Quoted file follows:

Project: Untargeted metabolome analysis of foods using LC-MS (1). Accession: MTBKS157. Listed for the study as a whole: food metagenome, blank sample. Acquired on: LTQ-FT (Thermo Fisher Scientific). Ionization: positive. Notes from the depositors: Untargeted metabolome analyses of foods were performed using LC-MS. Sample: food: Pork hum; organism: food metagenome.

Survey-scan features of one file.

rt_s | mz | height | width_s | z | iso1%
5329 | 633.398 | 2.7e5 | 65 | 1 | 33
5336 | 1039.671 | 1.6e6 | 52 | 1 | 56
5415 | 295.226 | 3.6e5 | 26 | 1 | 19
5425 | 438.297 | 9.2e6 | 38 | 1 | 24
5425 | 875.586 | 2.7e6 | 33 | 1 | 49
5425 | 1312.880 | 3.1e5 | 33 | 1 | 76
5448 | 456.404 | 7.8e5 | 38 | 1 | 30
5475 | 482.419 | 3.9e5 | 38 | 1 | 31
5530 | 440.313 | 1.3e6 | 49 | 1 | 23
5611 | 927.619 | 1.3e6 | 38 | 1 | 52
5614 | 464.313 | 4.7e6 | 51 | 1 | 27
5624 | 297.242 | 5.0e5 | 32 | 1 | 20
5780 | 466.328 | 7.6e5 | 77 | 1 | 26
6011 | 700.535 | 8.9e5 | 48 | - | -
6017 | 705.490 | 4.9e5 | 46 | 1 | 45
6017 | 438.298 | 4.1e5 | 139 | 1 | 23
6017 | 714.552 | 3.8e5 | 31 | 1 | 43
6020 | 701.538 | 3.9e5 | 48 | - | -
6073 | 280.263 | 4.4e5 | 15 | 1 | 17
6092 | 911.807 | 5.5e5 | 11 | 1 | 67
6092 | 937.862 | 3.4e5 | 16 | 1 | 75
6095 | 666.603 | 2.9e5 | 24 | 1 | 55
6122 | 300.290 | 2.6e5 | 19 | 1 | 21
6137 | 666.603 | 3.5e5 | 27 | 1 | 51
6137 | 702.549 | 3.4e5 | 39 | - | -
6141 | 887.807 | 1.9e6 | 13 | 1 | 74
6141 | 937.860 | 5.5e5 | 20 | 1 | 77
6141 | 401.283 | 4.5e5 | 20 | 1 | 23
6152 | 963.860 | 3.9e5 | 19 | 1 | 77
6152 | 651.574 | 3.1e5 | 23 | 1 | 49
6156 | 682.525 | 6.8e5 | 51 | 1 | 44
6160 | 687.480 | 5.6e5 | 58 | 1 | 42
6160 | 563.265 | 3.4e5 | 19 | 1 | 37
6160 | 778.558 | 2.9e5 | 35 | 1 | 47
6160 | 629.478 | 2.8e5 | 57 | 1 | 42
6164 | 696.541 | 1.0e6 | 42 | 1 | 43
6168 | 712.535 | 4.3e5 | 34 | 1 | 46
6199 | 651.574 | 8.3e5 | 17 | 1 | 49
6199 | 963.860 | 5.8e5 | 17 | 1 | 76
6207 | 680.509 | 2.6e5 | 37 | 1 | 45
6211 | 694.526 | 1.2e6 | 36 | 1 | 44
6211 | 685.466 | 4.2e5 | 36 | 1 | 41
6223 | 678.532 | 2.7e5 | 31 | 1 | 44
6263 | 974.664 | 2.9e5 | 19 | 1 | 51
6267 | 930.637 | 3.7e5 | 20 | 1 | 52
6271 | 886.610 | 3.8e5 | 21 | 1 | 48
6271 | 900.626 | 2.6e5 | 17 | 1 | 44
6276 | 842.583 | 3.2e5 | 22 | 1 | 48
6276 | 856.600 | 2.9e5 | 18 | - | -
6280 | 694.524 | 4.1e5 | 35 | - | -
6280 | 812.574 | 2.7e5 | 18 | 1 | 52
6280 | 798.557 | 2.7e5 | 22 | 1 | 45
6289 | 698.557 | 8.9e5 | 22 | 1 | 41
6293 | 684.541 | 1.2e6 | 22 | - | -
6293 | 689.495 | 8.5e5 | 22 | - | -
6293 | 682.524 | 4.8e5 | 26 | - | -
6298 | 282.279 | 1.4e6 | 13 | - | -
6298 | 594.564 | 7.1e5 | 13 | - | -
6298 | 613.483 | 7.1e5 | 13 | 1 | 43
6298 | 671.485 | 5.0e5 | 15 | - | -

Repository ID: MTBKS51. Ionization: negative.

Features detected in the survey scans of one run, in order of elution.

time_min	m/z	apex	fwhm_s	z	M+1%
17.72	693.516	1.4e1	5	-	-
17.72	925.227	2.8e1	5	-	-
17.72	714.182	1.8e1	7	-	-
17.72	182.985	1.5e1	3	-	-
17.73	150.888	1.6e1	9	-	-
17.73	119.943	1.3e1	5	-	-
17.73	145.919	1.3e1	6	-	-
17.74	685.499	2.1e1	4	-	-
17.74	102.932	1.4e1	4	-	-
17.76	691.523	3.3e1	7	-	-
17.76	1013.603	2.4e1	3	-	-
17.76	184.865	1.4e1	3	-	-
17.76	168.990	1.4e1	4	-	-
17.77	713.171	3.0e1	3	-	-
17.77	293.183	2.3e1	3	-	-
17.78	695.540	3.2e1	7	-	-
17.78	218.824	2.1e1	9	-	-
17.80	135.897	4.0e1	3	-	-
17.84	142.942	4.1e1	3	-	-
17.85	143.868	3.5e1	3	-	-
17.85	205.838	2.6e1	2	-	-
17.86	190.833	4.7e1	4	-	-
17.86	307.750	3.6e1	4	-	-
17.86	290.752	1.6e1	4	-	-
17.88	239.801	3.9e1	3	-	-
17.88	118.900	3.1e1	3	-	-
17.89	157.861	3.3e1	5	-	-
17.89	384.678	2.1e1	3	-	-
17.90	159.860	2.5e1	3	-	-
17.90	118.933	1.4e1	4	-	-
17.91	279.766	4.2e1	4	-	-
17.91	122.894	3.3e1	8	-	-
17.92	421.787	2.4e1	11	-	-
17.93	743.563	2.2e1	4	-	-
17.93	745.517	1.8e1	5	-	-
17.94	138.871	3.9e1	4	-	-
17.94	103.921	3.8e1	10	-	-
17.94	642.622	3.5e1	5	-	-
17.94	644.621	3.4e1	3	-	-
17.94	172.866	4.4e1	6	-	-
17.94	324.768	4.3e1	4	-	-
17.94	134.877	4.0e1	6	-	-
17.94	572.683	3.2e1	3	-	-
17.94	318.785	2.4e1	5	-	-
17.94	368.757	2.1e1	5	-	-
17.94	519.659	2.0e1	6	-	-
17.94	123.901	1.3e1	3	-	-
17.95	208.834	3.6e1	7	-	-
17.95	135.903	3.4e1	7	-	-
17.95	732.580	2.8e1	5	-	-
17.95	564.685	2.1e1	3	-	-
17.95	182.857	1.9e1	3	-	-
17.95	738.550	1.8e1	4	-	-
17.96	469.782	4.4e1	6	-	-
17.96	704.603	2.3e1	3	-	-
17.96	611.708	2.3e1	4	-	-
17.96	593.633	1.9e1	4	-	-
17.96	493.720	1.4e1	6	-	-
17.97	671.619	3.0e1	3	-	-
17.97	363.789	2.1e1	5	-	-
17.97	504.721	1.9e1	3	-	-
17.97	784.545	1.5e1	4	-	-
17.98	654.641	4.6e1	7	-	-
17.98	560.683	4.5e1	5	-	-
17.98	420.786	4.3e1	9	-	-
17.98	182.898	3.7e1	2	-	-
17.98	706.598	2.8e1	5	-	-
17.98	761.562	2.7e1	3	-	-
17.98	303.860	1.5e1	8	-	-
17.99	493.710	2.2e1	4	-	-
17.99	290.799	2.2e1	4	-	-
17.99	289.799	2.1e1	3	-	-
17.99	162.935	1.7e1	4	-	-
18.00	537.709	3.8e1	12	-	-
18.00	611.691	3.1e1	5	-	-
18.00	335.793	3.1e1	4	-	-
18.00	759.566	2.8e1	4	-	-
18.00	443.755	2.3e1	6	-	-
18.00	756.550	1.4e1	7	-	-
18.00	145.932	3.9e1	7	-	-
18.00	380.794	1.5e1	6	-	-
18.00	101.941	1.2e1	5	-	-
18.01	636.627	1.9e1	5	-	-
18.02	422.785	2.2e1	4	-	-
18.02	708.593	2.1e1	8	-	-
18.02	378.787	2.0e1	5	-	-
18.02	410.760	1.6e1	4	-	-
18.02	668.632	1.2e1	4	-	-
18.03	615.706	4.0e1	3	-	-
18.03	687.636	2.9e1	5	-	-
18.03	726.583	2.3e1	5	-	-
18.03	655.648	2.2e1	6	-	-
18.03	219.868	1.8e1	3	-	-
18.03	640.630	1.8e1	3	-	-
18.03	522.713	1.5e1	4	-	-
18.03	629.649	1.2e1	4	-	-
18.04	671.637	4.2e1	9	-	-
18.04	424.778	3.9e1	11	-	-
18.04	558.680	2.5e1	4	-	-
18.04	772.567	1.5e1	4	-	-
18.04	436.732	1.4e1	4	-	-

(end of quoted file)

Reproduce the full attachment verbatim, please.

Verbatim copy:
Project: Untargeted metabolome analysis of foods using LC-MS (1). Accession: MTBKS157. Listed for the study as a whole: food metagenome, blank sample. Acquired on: LTQ-FT (Thermo Fisher Scientific). Ionization: positive. Notes from the depositors: Untargeted metabolome analyses of foods were performed using LC-MS. Sample: food: Pork hum; organism: food metagenome.

Survey-scan features of one file.

rt_s | mz | height | width_s | z | iso1%
5329 | 633.398 | 2.7e5 | 65 | 1 | 33
5336 | 1039.671 | 1.6e6 | 52 | 1 | 56
5415 | 295.226 | 3.6e5 | 26 | 1 | 19
5425 | 438.297 | 9.2e6 | 38 | 1 | 24
5425 | 875.586 | 2.7e6 | 33 | 1 | 49
5425 | 1312.880 | 3.1e5 | 33 | 1 | 76
5448 | 456.404 | 7.8e5 | 38 | 1 | 30
5475 | 482.419 | 3.9e5 | 38 | 1 | 31
5530 | 440.313 | 1.3e6 | 49 | 1 | 23
5611 | 927.619 | 1.3e6 | 38 | 1 | 52
5614 | 464.313 | 4.7e6 | 51 | 1 | 27
5624 | 297.242 | 5.0e5 | 32 | 1 | 20
5780 | 466.328 | 7.6e5 | 77 | 1 | 26
6011 | 700.535 | 8.9e5 | 48 | - | -
6017 | 705.490 | 4.9e5 | 46 | 1 | 45
6017 | 438.298 | 4.1e5 | 139 | 1 | 23
6017 | 714.552 | 3.8e5 | 31 | 1 | 43
6020 | 701.538 | 3.9e5 | 48 | - | -
6073 | 280.263 | 4.4e5 | 15 | 1 | 17
6092 | 911.807 | 5.5e5 | 11 | 1 | 67
6092 | 937.862 | 3.4e5 | 16 | 1 | 75
6095 | 666.603 | 2.9e5 | 24 | 1 | 55
6122 | 300.290 | 2.6e5 | 19 | 1 | 21
6137 | 666.603 | 3.5e5 | 27 | 1 | 51
6137 | 702.549 | 3.4e5 | 39 | - | -
6141 | 887.807 | 1.9e6 | 13 | 1 | 74
6141 | 937.860 | 5.5e5 | 20 | 1 | 77
6141 | 401.283 | 4.5e5 | 20 | 1 | 23
6152 | 963.860 | 3.9e5 | 19 | 1 | 77
6152 | 651.574 | 3.1e5 | 23 | 1 | 49
6156 | 682.525 | 6.8e5 | 51 | 1 | 44
6160 | 687.480 | 5.6e5 | 58 | 1 | 42
6160 | 563.265 | 3.4e5 | 19 | 1 | 37
6160 | 778.558 | 2.9e5 | 35 | 1 | 47
6160 | 629.478 | 2.8e5 | 57 | 1 | 42
6164 | 696.541 | 1.0e6 | 42 | 1 | 43
6168 | 712.535 | 4.3e5 | 34 | 1 | 46
6199 | 651.574 | 8.3e5 | 17 | 1 | 49
6199 | 963.860 | 5.8e5 | 17 | 1 | 76
6207 | 680.509 | 2.6e5 | 37 | 1 | 45
6211 | 694.526 | 1.2e6 | 36 | 1 | 44
6211 | 685.466 | 4.2e5 | 36 | 1 | 41
6223 | 678.532 | 2.7e5 | 31 | 1 | 44
6263 | 974.664 | 2.9e5 | 19 | 1 | 51
6267 | 930.637 | 3.7e5 | 20 | 1 | 52
6271 | 886.610 | 3.8e5 | 21 | 1 | 48
6271 | 900.626 | 2.6e5 | 17 | 1 | 44
6276 | 842.583 | 3.2e5 | 22 | 1 | 48
6276 | 856.600 | 2.9e5 | 18 | - | -
6280 | 694.524 | 4.1e5 | 35 | - | -
6280 | 812.574 | 2.7e5 | 18 | 1 | 52
6280 | 798.557 | 2.7e5 | 22 | 1 | 45
6289 | 698.557 | 8.9e5 | 22 | 1 | 41
6293 | 684.541 | 1.2e6 | 22 | - | -
6293 | 689.495 | 8.5e5 | 22 | - | -
6293 | 682.524 | 4.8e5 | 26 | - | -
6298 | 282.279 | 1.4e6 | 13 | - | -
6298 | 594.564 | 7.1e5 | 13 | - | -
6298 | 613.483 | 7.1e5 | 13 | 1 | 43
6298 | 671.485 | 5.0e5 | 15 | - | -

Repository ID: MTBKS51. Ionization: negative.

Features detected in the survey scans of one run, in order of elution.

time_min	m/z	apex	fwhm_s	z	M+1%
17.72	693.516	1.4e1	5	-	-
17.72	925.227	2.8e1	5	-	-
17.72	714.182	1.8e1	7	-	-
17.72	182.985	1.5e1	3	-	-
17.73	150.888	1.6e1	9	-	-
17.73	119.943	1.3e1	5	-	-
17.73	145.919	1.3e1	6	-	-
17.74	685.499	2.1e1	4	-	-
17.74	102.932	1.4e1	4	-	-
17.76	691.523	3.3e1	7	-	-
17.76	1013.603	2.4e1	3	-	-
17.76	184.865	1.4e1	3	-	-
17.76	168.990	1.4e1	4	-	-
17.77	713.171	3.0e1	3	-	-
17.77	293.183	2.3e1	3	-	-
17.78	695.540	3.2e1	7	-	-
17.78	218.824	2.1e1	9	-	-
17.80	135.897	4.0e1	3	-	-
17.84	142.942	4.1e1	3	-	-
17.85	143.868	3.5e1	3	-	-
17.85	205.838	2.6e1	2	-	-
17.86	190.833	4.7e1	4	-	-
17.86	307.750	3.6e1	4	-	-
17.86	290.752	1.6e1	4	-	-
17.88	239.801	3.9e1	3	-	-
17.88	118.900	3.1e1	3	-	-
17.89	157.861	3.3e1	5	-	-
17.89	384.678	2.1e1	3	-	-
17.90	159.860	2.5e1	3	-	-
17.90	118.933	1.4e1	4	-	-
17.91	279.766	4.2e1	4	-	-
17.91	122.894	3.3e1	8	-	-
17.92	421.787	2.4e1	11	-	-
17.93	743.563	2.2e1	4	-	-
17.93	745.517	1.8e1	5	-	-
17.94	138.871	3.9e1	4	-	-
17.94	103.921	3.8e1	10	-	-
17.94	642.622	3.5e1	5	-	-
17.94	644.621	3.4e1	3	-	-
17.94	172.866	4.4e1	6	-	-
17.94	324.768	4.3e1	4	-	-
17.94	134.877	4.0e1	6	-	-
17.94	572.683	3.2e1	3	-	-
17.94	318.785	2.4e1	5	-	-
17.94	368.757	2.1e1	5	-	-
17.94	519.659	2.0e1	6	-	-
17.94	123.901	1.3e1	3	-	-
17.95	208.834	3.6e1	7	-	-
17.95	135.903	3.4e1	7	-	-
17.95	732.580	2.8e1	5	-	-
17.95	564.685	2.1e1	3	-	-
17.95	182.857	1.9e1	3	-	-
17.95	738.550	1.8e1	4	-	-
17.96	469.782	4.4e1	6	-	-
17.96	704.603	2.3e1	3	-	-
17.96	611.708	2.3e1	4	-	-
17.96	593.633	1.9e1	4	-	-
17.96	493.720	1.4e1	6	-	-
17.97	671.619	3.0e1	3	-	-
17.97	363.789	2.1e1	5	-	-
17.97	504.721	1.9e1	3	-	-
17.97	784.545	1.5e1	4	-	-
17.98	654.641	4.6e1	7	-	-
17.98	560.683	4.5e1	5	-	-
17.98	420.786	4.3e1	9	-	-
17.98	182.898	3.7e1	2	-	-
17.98	706.598	2.8e1	5	-	-
17.98	761.562	2.7e1	3	-	-
17.98	303.860	1.5e1	8	-	-
17.99	493.710	2.2e1	4	-	-
17.99	290.799	2.2e1	4	-	-
17.99	289.799	2.1e1	3	-	-
17.99	162.935	1.7e1	4	-	-
18.00	537.709	3.8e1	12	-	-
18.00	611.691	3.1e1	5	-	-
18.00	335.793	3.1e1	4	-	-
18.00	759.566	2.8e1	4	-	-
18.00	443.755	2.3e1	6	-	-
18.00	756.550	1.4e1	7	-	-
18.00	145.932	3.9e1	7	-	-
18.00	380.794	1.5e1	6	-	-
18.00	101.941	1.2e1	5	-	-
18.01	636.627	1.9e1	5	-	-
18.02	422.785	2.2e1	4	-	-
18.02	708.593	2.1e1	8	-	-
18.02	378.787	2.0e1	5	-	-
18.02	410.760	1.6e1	4	-	-
18.02	668.632	1.2e1	4	-	-
18.03	615.706	4.0e1	3	-	-
18.03	687.636	2.9e1	5	-	-
18.03	726.583	2.3e1	5	-	-
18.03	655.648	2.2e1	6	-	-
18.03	219.868	1.8e1	3	-	-
18.03	640.630	1.8e1	3	-	-
18.03	522.713	1.5e1	4	-	-
18.03	629.649	1.2e1	4	-	-
18.04	671.637	4.2e1	9	-	-
18.04	424.778	3.9e1	11	-	-
18.04	558.680	2.5e1	4	-	-
18.04	772.567	1.5e1	4	-	-
18.04	436.732	1.4e1	4	-	-